George Graham

Voting Turned out to be Quite an Adventure

As duly authorized citizens of the land of the free and the home of the brave, Sandra and I set out this morning to cast our ballots. Election Day is a week away – November 6 – but because there are so many voters in America and so few voting facilities, most states have early-voting periods. Early voting spreads out the crowds, mitigating the overcrowding at the polling places. Furthermore, this is  a great convenience to voters who might not be able to get time off from work on Election Day.

Republicans found out that minorities and other citizens who usually support the  Democrats tend to vote early, so they have tried to curtail the practice. In Florida, for example, Republican Governor Rick Scott cut the early-voting period from 14 days to eight and eliminated the Sunday before the election, when black churches traditionally bused their congregations to the polls. (He also tried to impose intimidating restrictions on groups that register voters and purge as many Democrats as possible from the voter registration lists. But the courts stepped in and opposition to his most blatant attempts at suppression proved insurmountable.)

After the dust settled, early voting was allowed from October 27 to November 3. I suggested to Sandra that we wait until today to vote as people who have jobs might be more likely to head for the polls during the weekend. That way we would not have to stand in a long line, I argued.

Obviously, I did not take into account the voter enthusiasm in this hard-fought election.

When we arrived at Lakeland’s Larry Jackson Memorial Library, the line of waiting voters snaked out of the door and around the block. There were dozens of old white people – one or two in wheelchairs or pushing walkers – who were probably planning to vote for Mitt Romney or die trying. But I was heartened to see dozens of black people, too. Apparently they were determined to thwart Governor Scott’s plot to block them from voting to re-elect the president.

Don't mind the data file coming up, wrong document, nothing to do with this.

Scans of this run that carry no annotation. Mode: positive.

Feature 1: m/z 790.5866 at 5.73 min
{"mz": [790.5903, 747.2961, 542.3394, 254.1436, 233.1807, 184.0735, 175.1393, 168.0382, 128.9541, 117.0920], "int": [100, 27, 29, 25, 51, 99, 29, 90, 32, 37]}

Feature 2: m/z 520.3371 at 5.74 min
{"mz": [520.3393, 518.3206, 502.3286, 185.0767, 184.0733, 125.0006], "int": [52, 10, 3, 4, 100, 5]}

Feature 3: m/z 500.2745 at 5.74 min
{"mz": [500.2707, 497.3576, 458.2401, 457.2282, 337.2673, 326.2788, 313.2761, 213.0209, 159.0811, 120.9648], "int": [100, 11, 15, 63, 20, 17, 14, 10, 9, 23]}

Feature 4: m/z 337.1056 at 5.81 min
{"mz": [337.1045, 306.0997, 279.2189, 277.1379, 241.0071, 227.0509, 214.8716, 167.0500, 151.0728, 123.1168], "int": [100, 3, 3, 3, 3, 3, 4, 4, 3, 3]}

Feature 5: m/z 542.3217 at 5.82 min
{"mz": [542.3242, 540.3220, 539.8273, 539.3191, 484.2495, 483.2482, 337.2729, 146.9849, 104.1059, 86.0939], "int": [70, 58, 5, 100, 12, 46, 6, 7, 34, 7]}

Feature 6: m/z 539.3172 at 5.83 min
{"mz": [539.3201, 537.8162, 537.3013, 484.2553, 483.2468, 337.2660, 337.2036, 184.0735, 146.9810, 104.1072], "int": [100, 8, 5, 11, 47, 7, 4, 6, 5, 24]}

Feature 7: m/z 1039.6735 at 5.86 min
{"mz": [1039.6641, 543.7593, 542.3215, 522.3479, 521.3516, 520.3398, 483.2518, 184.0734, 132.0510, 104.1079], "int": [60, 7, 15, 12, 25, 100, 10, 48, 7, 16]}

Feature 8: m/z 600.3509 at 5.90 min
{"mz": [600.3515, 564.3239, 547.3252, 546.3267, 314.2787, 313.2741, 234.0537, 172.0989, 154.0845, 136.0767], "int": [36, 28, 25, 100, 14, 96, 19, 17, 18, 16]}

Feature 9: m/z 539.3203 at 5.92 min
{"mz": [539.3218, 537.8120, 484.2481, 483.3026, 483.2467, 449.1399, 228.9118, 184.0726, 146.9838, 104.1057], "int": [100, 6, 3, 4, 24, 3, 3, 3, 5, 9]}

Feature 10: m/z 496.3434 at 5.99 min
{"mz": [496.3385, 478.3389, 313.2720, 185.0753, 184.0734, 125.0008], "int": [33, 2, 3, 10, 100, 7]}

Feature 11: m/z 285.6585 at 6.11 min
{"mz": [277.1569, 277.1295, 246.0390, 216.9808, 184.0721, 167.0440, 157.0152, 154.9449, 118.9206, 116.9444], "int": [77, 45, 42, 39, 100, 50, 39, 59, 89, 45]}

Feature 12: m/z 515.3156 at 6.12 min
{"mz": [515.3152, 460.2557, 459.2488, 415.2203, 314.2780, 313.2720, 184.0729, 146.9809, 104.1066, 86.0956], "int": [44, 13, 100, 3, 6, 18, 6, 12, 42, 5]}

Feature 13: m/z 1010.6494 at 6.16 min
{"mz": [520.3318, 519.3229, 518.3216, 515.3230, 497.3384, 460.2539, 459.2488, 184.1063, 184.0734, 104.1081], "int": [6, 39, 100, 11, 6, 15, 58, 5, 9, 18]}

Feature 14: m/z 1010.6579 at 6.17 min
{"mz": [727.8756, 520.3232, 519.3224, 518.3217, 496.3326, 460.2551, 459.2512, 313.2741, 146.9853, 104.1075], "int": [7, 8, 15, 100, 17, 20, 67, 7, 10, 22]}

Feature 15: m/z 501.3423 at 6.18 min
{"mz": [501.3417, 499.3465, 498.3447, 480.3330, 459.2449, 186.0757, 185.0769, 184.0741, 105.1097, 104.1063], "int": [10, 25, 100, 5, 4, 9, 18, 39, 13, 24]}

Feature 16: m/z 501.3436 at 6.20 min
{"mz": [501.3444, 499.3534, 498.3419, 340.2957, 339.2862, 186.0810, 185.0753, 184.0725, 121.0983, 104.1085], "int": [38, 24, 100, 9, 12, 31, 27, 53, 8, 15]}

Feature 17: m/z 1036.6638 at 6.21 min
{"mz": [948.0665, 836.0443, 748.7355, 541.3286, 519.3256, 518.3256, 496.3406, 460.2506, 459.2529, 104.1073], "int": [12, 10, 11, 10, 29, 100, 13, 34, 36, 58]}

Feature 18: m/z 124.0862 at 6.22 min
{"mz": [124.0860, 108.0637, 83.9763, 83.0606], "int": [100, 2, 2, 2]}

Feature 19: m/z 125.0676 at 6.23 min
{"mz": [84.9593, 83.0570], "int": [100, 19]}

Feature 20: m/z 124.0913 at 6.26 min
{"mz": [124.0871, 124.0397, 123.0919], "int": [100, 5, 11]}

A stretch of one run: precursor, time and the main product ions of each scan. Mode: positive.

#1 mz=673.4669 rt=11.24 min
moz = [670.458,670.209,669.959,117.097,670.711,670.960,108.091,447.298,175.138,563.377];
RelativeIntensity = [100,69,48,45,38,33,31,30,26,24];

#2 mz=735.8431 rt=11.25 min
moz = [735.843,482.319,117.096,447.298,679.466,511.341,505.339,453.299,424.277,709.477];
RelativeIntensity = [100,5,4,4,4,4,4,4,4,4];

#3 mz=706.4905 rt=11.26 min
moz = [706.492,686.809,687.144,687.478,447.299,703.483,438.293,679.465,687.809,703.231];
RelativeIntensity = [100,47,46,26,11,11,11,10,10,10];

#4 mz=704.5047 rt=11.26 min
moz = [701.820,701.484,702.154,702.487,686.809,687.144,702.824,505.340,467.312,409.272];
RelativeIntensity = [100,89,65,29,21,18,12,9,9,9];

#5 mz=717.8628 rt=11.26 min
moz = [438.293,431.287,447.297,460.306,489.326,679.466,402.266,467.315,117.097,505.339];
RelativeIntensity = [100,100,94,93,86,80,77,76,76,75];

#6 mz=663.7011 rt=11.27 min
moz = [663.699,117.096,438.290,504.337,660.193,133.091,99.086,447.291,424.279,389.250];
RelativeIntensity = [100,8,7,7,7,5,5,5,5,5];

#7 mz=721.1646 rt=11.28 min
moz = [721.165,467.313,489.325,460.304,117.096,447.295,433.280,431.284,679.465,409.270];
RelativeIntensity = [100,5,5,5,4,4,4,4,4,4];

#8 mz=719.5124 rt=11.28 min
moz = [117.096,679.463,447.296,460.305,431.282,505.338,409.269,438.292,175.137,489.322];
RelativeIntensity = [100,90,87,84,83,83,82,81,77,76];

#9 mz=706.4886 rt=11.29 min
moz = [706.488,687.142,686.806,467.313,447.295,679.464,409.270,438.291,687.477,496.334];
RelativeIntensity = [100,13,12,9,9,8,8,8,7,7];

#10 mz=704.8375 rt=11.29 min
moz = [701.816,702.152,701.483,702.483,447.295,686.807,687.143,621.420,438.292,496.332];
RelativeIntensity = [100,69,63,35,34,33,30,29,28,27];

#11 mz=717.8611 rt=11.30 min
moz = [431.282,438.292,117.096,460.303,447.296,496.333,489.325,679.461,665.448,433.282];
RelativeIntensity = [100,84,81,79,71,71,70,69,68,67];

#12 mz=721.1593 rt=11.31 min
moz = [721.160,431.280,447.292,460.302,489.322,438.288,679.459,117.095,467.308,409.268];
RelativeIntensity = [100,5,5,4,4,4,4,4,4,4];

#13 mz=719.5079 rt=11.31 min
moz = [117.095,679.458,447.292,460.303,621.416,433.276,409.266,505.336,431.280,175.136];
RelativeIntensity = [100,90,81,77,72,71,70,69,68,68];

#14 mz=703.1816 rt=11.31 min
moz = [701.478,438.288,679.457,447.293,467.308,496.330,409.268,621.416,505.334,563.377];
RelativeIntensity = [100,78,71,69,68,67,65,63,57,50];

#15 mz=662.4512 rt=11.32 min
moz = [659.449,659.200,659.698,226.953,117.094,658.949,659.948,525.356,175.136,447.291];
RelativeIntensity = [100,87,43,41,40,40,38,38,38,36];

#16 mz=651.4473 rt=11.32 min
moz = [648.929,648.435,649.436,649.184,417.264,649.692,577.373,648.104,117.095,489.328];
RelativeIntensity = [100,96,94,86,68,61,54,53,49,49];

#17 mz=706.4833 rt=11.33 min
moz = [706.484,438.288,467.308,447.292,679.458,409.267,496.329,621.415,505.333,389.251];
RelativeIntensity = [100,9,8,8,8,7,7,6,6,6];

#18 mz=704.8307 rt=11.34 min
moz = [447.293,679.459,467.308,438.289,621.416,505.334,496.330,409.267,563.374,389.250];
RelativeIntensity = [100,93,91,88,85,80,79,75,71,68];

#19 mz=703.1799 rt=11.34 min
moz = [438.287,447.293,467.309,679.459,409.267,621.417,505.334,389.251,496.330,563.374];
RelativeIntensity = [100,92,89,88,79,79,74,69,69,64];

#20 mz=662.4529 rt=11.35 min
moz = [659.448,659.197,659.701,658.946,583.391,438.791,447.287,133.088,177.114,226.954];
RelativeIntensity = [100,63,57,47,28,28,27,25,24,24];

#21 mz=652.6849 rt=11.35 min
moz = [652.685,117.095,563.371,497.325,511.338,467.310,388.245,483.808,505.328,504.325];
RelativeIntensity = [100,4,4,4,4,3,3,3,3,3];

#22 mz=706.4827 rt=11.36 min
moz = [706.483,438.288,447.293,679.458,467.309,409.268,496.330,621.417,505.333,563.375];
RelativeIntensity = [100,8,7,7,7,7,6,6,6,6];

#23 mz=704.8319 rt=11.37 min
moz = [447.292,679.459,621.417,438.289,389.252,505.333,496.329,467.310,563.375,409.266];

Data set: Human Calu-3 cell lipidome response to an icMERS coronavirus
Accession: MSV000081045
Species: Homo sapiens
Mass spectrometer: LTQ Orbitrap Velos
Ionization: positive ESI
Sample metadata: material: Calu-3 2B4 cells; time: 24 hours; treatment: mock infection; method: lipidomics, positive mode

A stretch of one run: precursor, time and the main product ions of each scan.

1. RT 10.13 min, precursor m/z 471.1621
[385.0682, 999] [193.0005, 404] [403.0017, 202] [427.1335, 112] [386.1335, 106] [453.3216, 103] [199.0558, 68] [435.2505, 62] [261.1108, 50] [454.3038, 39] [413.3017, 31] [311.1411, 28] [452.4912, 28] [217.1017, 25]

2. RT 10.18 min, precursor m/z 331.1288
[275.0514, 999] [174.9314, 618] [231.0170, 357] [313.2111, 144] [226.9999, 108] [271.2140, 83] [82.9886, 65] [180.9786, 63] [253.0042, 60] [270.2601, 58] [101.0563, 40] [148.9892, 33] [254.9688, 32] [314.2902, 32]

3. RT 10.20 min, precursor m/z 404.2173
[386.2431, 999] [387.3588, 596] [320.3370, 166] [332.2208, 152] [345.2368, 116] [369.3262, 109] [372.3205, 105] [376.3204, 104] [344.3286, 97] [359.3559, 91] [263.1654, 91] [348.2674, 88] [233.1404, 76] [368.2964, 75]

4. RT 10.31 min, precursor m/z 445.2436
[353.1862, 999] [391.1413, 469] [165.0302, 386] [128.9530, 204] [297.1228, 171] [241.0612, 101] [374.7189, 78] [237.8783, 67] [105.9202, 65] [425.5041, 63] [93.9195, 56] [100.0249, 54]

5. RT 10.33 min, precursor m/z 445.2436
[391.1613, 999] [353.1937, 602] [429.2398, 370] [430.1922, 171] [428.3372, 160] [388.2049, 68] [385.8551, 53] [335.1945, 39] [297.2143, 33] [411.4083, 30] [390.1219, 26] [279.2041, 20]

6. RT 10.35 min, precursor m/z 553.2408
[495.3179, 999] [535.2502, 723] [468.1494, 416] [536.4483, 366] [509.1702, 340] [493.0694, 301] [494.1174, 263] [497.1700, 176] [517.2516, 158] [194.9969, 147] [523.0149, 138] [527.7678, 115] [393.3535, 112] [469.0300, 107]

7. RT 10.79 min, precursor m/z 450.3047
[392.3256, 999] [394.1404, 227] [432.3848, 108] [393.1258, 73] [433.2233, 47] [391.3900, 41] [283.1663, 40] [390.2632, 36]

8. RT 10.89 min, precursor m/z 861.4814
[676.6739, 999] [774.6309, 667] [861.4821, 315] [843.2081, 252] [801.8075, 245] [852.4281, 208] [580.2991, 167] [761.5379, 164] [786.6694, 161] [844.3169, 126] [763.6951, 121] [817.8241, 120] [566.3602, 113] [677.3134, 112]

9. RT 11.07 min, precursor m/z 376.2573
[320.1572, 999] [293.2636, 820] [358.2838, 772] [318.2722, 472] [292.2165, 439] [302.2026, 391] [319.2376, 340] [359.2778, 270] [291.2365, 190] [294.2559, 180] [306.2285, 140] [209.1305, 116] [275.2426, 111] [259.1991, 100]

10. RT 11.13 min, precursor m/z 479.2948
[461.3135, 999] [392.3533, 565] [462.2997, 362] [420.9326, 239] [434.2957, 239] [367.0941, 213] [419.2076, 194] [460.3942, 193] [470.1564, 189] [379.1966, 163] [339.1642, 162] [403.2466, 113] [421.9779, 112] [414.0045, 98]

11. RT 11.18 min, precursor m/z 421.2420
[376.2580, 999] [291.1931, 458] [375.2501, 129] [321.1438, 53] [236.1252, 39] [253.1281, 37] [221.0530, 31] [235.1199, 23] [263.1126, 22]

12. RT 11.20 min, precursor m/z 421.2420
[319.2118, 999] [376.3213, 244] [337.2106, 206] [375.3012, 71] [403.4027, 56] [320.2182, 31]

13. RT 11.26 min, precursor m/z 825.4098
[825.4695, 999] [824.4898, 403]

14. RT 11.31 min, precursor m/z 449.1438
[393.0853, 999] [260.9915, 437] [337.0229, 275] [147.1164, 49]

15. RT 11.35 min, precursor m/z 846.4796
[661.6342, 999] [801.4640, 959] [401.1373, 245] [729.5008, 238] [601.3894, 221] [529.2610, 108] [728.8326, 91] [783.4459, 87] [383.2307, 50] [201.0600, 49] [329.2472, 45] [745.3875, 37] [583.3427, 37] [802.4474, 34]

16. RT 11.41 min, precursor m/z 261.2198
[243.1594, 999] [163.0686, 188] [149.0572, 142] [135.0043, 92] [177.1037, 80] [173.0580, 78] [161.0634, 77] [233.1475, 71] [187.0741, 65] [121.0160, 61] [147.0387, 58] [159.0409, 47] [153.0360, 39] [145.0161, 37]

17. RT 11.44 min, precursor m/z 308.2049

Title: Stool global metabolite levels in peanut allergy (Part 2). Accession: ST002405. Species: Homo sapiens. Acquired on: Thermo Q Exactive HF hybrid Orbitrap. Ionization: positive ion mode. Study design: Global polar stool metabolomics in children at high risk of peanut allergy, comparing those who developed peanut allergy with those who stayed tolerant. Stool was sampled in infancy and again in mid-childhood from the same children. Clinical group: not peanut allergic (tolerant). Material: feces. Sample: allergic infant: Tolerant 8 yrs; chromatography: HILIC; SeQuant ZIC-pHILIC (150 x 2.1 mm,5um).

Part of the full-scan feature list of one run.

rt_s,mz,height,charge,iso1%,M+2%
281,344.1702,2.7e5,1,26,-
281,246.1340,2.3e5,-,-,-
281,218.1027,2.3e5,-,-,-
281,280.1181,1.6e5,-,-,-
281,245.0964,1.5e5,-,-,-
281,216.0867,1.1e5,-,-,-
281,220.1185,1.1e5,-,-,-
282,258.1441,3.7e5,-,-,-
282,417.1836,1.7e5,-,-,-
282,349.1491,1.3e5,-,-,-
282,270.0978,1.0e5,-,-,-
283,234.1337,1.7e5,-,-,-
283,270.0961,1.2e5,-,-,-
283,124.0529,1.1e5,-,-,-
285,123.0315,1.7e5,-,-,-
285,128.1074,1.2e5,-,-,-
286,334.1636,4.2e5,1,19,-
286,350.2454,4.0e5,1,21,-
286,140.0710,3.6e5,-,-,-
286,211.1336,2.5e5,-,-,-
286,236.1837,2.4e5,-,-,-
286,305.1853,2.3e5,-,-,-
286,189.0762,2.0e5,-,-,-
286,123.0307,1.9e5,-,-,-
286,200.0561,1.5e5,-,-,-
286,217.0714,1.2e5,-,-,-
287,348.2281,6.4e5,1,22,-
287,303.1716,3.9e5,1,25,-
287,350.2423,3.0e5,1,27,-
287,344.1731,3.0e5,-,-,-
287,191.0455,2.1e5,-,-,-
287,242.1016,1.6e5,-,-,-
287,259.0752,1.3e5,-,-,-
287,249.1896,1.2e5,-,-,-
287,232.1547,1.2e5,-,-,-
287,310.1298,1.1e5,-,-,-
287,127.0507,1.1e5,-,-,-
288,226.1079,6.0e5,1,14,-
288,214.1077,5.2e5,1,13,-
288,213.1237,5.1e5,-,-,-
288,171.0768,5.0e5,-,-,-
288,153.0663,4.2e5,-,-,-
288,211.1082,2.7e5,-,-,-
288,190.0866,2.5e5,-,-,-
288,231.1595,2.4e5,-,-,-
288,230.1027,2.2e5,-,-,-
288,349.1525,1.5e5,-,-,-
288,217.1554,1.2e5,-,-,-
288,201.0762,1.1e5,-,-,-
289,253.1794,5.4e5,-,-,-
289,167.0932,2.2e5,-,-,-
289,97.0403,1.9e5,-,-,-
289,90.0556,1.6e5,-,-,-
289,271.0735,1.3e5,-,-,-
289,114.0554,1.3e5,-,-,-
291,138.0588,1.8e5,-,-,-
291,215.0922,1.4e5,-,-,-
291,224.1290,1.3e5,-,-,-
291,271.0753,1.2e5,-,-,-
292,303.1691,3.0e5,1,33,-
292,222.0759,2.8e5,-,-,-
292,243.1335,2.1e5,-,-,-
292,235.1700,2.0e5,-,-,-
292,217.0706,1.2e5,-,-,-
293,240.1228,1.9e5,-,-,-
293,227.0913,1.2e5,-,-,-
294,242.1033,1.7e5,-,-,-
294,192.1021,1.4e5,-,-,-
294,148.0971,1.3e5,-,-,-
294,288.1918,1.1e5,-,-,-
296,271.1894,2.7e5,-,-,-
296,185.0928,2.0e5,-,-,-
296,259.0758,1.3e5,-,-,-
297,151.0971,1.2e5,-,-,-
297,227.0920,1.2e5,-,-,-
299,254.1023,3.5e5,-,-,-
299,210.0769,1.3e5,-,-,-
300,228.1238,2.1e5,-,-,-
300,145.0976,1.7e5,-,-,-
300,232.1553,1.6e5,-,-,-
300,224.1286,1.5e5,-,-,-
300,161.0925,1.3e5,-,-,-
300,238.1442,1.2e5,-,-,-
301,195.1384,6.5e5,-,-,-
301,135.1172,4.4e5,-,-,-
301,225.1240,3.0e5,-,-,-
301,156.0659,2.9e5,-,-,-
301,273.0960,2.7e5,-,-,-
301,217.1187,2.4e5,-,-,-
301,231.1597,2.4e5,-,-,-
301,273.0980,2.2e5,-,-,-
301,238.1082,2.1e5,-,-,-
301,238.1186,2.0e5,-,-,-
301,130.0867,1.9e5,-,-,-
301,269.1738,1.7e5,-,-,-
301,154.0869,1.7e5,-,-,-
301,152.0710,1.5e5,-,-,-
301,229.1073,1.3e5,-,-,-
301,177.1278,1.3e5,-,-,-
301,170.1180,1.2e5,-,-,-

I had to drive several blocks to find a place to park. When Sandra and I joined the line, we were behind  a grizzled white man, wearing a cap that said, “Charleston, South Carolina,” and his sturdy but docile-looking wife. She was clutching a scrap of paper with the voting instructions he had given her. (Sandra was next to her when she voted and sneaked a peek. I didn’t need to be told the wife dutifully voted for Romney-Ryan.)

The sun was shining but the temperature was in the sixties (Fahrenheit). A chill wind made Sandra pull her cardigan closer and grumble about the cold. I was wearing a turtle-neck sweater but I could feel a nip in the air. We shuffled slowly toward the library listening to a stout, gray-haired woman regale the couple ahead of us with details of her appendicitis operation and wondering why a baby boy toward the front of the line was crying and crying.

As we waited, the sun rose in the sky and Sandra complained that she was now too warm. I (unwisely) pointed out that she seemed hard to please.

We had been shuffling ahead for about an hour and a half and were now inside the library, when an old man ahead of us collapsed. There was an urgent flurry as people deserted the line and rushed to his aid. Apparently, they were trying to get him into a chair and we could hear voices urging the man to respond. Someone called 9-1-1, and in a while, we heard CPR instructions apparently coming from a tape recording.